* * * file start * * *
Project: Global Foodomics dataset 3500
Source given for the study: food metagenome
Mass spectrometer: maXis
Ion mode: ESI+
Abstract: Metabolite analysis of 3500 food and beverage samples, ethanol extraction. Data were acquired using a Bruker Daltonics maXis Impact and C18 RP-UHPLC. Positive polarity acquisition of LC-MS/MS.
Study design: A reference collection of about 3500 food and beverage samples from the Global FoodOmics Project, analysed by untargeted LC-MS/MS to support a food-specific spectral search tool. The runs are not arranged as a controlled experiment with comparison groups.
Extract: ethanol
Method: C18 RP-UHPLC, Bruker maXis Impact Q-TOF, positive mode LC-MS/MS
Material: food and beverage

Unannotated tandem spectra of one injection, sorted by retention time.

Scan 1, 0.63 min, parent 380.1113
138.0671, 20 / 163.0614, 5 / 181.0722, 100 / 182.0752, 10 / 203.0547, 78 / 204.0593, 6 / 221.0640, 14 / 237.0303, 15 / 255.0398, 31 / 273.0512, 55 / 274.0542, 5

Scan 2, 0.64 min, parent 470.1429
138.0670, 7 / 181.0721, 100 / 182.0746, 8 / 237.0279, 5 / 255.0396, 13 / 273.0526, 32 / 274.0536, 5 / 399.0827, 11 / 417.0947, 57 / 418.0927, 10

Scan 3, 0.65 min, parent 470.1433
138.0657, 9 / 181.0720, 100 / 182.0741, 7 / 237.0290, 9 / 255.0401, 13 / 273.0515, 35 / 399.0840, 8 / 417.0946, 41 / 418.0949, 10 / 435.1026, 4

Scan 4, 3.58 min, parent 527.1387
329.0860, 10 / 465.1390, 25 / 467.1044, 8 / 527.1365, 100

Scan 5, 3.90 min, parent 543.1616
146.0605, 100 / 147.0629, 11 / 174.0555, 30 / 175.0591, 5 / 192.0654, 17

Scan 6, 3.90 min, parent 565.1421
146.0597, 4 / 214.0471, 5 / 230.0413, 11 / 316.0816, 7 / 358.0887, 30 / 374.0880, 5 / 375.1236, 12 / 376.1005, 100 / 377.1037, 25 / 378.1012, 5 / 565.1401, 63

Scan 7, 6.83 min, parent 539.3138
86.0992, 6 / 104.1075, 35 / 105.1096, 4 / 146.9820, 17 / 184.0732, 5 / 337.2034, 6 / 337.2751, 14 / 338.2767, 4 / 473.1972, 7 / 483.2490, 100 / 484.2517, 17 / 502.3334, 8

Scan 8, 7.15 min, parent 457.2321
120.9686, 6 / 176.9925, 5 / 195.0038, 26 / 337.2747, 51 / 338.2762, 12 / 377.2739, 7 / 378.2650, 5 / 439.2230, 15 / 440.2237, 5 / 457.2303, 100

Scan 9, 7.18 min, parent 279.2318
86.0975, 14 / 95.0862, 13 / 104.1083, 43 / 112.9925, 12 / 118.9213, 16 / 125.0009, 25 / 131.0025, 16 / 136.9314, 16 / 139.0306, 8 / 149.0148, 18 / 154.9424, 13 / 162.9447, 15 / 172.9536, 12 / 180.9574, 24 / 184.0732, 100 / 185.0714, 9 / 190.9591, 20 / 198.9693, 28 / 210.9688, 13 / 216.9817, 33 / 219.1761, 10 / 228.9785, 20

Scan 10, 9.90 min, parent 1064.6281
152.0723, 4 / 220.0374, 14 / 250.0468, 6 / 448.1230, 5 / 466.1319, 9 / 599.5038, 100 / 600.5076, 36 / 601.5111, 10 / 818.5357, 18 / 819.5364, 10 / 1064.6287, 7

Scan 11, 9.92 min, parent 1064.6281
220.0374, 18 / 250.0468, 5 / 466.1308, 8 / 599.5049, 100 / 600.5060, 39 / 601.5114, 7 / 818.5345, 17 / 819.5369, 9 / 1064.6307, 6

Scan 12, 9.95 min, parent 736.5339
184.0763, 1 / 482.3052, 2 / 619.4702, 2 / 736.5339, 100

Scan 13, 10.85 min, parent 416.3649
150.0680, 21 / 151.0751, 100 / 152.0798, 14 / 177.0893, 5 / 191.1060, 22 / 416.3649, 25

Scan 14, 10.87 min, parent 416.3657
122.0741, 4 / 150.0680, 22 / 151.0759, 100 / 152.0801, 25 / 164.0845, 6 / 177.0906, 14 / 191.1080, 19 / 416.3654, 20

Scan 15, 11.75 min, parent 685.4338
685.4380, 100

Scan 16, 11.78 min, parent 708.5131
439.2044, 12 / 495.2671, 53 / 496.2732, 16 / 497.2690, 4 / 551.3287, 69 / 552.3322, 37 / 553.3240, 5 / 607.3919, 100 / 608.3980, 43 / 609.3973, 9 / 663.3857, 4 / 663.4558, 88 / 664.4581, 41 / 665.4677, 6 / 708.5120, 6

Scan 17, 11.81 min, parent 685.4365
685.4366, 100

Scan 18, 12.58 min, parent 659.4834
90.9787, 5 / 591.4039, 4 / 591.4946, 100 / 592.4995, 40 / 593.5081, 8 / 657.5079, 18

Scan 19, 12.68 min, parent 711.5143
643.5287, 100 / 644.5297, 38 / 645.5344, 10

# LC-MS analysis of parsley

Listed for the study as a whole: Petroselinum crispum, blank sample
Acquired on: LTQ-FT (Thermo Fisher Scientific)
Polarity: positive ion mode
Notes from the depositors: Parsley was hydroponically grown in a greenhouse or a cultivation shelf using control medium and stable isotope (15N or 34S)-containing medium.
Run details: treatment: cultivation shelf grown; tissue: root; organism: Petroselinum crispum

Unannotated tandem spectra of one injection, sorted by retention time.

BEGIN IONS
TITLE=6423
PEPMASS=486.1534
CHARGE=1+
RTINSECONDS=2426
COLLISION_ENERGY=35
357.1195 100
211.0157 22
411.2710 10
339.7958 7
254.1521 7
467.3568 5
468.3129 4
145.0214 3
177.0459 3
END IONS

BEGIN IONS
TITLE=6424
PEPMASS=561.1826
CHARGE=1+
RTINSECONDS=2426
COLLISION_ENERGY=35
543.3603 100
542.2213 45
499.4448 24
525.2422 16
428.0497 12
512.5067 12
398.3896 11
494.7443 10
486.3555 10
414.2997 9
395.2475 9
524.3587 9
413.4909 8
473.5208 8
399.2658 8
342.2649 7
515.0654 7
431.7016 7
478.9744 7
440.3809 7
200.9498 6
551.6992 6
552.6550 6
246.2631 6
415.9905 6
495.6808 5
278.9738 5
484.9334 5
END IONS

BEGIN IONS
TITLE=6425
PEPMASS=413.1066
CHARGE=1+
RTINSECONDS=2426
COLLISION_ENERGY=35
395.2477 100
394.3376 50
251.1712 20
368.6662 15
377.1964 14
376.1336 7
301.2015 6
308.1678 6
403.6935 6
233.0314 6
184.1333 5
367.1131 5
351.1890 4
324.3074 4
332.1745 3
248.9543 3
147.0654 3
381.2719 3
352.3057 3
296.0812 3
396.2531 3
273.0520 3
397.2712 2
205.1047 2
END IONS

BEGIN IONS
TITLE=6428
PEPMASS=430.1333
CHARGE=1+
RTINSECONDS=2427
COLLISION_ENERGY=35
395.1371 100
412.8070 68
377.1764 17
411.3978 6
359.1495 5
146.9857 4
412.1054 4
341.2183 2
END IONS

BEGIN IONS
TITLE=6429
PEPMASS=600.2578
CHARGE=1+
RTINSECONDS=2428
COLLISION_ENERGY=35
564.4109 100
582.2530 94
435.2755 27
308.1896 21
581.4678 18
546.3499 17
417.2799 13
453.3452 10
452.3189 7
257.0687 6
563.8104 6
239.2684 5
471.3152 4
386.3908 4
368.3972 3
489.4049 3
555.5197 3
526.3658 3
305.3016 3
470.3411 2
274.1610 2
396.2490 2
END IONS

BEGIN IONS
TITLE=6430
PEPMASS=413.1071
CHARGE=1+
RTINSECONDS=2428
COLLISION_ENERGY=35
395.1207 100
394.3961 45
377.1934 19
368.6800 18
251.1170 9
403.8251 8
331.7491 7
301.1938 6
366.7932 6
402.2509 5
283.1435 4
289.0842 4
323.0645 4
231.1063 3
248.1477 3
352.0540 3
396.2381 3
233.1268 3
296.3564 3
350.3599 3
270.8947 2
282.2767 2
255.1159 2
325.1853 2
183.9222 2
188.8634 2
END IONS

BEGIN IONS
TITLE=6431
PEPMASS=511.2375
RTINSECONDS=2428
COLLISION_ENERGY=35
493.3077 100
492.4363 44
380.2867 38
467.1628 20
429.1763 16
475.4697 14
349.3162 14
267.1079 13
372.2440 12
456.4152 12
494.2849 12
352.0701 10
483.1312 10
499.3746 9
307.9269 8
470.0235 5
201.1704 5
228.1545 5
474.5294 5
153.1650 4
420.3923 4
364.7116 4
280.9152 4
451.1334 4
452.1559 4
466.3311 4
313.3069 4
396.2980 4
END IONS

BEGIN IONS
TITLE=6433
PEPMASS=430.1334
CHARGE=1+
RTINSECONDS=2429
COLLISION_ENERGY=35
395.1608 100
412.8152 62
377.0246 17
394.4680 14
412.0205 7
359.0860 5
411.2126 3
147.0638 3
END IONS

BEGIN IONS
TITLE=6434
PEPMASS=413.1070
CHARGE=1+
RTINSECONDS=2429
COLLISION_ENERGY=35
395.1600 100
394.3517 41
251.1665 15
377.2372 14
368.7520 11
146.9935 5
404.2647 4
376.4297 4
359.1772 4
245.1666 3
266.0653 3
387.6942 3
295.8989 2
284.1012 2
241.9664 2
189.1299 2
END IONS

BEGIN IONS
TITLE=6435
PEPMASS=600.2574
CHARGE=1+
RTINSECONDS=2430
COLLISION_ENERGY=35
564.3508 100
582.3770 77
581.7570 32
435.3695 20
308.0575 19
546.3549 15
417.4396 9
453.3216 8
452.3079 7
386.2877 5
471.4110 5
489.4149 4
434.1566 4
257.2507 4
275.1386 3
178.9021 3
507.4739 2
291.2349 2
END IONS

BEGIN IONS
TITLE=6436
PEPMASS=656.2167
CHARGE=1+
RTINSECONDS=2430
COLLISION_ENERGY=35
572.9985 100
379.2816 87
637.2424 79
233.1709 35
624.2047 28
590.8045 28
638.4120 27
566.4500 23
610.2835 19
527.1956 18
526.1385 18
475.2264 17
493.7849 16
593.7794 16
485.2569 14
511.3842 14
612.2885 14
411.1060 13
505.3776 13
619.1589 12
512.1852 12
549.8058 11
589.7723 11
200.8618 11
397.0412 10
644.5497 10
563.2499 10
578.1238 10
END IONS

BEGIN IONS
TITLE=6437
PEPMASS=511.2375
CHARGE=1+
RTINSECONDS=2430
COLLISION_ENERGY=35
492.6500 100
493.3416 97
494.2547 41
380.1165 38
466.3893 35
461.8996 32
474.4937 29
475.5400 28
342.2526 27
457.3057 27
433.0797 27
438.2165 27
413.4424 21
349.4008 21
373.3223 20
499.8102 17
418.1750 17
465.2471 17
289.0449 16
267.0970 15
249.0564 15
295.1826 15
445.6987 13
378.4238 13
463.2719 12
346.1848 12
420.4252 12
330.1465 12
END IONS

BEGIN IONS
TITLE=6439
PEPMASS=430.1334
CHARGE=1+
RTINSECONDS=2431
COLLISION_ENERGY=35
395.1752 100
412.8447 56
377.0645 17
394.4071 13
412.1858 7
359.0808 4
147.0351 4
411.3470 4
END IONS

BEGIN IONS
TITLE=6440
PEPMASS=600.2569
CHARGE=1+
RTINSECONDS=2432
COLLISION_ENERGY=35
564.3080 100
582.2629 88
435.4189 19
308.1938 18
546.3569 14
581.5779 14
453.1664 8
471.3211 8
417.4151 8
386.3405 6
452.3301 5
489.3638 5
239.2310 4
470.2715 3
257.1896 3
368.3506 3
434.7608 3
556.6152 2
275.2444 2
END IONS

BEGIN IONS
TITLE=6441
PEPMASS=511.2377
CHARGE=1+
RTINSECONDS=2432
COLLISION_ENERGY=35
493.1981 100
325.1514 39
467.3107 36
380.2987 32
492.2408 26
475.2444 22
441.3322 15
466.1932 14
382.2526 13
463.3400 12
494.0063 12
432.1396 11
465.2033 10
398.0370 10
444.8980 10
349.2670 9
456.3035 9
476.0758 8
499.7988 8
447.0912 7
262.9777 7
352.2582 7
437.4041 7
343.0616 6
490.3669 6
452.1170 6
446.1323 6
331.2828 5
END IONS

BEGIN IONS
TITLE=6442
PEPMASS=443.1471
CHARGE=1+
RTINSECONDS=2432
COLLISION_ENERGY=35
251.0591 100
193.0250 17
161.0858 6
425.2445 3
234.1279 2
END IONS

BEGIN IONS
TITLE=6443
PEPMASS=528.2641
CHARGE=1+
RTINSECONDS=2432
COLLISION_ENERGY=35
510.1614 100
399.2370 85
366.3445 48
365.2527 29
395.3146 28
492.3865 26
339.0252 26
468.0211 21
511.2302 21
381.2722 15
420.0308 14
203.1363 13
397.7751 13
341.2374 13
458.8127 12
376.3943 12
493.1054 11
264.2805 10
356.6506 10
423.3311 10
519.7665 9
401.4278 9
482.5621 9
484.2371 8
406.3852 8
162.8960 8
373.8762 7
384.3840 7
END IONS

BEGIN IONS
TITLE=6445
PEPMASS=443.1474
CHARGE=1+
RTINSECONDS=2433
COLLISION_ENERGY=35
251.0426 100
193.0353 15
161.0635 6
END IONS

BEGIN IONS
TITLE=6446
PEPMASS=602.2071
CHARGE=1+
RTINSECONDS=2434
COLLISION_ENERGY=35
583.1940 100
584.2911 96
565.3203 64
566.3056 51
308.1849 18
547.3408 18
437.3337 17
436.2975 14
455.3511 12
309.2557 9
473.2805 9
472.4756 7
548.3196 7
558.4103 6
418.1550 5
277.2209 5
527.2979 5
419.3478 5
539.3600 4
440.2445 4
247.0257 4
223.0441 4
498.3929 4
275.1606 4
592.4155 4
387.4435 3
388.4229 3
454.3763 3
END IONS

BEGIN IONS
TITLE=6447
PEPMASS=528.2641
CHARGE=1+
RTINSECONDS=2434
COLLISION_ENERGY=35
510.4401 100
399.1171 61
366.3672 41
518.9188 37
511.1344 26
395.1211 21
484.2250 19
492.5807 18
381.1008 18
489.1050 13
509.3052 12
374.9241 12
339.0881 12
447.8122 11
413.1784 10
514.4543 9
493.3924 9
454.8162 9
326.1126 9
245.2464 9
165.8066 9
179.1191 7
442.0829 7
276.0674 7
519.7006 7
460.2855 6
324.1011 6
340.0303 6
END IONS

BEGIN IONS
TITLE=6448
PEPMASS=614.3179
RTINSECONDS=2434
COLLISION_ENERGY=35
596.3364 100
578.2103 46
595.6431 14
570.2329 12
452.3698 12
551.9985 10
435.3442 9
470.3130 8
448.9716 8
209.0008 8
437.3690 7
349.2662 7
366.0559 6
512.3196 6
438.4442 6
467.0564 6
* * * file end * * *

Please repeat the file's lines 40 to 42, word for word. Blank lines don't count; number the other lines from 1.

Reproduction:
685.4380, 100

Scan 16, 11.78 min, parent 708.5131
439.2044, 12 / 495.2671, 53 / 496.2732, 16 / 497.2690, 4 / 551.3287, 69 / 552.3322, 37 / 553.3240, 5 / 607.3919, 100 / 608.3980, 43 / 609.3973, 9 / 663.3857, 4 / 663.4558, 88 / 664.4581, 41 / 665.4677, 6 / 708.5120, 6